You are currently browsing the daily archive for May 8, 2009.
Three days ago, on May 5, the Economist started a week-long public debate under the headline “Copyright and wrongs: this house believes that existing copyright laws do more harm than good.” In his opening remarks, Kenneth Cukier gives the following rationale for hosting the debate:
Copyright strangles creativity. Copyright rewards originality. It is a nuisance to the public that unduly enriches a few people. It is the backbone of our knowledge economy that fuels progress. Hate it, love it, break it, protect it; few people lack strong opinions about copyright and its place in society.
As debaters, the Economist invited Harvard’s copyright critic William Fisher and Justin Hughes from Yeshiva University as an advocat of the prevalent copyright regime. While both present utilitarian arguments rooted in standard neoclassical economics for their oppositional claims – which, by the way, demonstrates how arbitrary mainstream economic reasoning can be -, the former also gives a short explanation for the, in his view, distorted development of copyright legislation in his first statement:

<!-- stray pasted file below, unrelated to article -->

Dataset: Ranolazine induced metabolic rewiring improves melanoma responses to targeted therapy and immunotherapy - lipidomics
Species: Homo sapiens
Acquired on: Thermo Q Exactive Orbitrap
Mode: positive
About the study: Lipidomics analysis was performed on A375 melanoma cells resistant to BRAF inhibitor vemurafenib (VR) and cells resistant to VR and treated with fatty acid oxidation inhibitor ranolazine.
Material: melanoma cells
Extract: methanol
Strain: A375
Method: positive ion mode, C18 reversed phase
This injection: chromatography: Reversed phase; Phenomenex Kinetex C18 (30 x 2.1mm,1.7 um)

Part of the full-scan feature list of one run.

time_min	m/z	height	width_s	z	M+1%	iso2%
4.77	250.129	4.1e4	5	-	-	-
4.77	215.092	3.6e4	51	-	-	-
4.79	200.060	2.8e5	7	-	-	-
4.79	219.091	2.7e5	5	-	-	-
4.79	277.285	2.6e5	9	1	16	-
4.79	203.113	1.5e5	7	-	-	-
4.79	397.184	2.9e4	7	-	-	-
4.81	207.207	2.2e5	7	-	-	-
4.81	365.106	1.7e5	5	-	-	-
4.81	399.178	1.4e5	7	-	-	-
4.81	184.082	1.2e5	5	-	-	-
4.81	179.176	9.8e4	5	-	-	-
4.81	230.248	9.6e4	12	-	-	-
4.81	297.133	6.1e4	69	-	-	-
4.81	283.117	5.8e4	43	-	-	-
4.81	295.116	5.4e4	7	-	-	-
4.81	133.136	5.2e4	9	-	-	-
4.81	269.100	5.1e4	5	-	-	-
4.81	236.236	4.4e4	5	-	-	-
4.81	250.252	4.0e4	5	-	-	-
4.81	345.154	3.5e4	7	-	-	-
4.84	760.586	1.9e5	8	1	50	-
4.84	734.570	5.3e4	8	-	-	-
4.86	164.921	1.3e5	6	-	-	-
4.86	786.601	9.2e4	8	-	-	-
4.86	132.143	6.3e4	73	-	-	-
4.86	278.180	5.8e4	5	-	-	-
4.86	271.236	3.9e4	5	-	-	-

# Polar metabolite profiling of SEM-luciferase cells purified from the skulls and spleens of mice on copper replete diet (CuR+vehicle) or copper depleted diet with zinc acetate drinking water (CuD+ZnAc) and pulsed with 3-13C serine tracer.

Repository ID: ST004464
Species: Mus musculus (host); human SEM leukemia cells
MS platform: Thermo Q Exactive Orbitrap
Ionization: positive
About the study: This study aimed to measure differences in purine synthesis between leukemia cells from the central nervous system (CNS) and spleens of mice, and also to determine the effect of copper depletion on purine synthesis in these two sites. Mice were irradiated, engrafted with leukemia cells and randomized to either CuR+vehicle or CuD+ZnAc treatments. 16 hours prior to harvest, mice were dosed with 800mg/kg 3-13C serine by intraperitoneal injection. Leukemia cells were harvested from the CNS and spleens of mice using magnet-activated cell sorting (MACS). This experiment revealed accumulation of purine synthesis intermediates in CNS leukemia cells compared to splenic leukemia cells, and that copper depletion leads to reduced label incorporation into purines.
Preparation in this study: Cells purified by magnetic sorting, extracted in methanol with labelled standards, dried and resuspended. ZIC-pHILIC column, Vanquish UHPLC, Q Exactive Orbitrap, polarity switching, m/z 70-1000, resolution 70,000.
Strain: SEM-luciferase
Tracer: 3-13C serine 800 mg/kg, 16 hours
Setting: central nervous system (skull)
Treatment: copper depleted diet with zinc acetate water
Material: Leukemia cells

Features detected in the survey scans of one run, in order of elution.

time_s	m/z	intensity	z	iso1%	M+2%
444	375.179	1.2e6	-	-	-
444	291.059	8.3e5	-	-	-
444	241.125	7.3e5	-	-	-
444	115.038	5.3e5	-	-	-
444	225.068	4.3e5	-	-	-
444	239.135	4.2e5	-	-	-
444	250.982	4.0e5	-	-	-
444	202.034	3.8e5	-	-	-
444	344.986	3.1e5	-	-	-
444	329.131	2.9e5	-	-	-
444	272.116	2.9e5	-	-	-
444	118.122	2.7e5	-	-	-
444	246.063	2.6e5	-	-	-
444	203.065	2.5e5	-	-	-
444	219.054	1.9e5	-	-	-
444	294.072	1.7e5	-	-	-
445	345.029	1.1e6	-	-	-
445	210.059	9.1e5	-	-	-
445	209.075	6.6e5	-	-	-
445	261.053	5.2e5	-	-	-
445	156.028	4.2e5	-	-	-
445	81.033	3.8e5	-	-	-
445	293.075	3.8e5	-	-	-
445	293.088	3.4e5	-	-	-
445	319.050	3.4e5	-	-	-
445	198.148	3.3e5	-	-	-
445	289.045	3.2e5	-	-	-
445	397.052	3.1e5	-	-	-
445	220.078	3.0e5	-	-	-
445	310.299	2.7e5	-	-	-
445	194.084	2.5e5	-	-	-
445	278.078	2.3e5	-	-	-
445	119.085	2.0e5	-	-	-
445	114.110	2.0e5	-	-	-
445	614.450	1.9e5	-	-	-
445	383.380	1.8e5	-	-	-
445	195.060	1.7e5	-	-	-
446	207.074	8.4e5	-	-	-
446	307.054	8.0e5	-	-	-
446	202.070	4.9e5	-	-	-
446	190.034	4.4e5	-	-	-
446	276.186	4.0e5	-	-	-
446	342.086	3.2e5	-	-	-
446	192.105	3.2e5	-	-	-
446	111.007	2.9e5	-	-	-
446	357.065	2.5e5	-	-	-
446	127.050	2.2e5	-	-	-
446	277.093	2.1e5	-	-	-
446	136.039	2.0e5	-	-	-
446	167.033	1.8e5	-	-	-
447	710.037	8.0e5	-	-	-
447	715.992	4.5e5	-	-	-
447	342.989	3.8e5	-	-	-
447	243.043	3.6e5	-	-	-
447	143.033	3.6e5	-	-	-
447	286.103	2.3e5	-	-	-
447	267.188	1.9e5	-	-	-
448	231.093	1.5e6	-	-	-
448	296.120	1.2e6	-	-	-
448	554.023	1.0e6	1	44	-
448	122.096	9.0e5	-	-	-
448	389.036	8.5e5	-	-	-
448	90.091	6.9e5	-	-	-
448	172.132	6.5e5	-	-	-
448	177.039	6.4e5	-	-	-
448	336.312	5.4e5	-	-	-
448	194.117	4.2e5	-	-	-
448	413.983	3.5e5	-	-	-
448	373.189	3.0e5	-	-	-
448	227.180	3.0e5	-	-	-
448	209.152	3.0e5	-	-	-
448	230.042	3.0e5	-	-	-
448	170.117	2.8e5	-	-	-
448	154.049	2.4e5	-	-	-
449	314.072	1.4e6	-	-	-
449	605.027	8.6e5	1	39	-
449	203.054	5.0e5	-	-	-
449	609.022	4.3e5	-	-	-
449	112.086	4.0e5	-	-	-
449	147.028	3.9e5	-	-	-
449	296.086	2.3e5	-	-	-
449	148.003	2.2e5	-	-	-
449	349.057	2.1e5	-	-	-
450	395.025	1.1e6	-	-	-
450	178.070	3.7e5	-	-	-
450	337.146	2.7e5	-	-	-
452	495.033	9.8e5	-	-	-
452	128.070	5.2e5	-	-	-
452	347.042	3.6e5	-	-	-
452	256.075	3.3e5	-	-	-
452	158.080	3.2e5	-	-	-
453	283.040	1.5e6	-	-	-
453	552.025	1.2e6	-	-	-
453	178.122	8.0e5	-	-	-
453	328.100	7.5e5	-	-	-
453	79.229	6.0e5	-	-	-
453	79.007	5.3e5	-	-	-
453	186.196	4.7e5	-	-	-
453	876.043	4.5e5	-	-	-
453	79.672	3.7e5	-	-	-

How did we get into this pickle? At least three intertwined causes seem to be at work. First, most recent adjustments in the copyright system have been spurred and shaped by interest groups that have stakes in expansion of copyright protection and that fail to take into account the interests of the public as a whole. Second, the multilateral intellectual-property treaties that now govern most countries establish floors, not ceilings. The result has been a ratchet: it is easy to increase the levels of legal protection, but hard to decrease them. Third, lawmakers are afflicted with the local maximum problem; they seek to alleviate problems by making modest improvements in the existing regime, unable to see across the valley to radically different approaches that would be much better. Read the rest of this entry »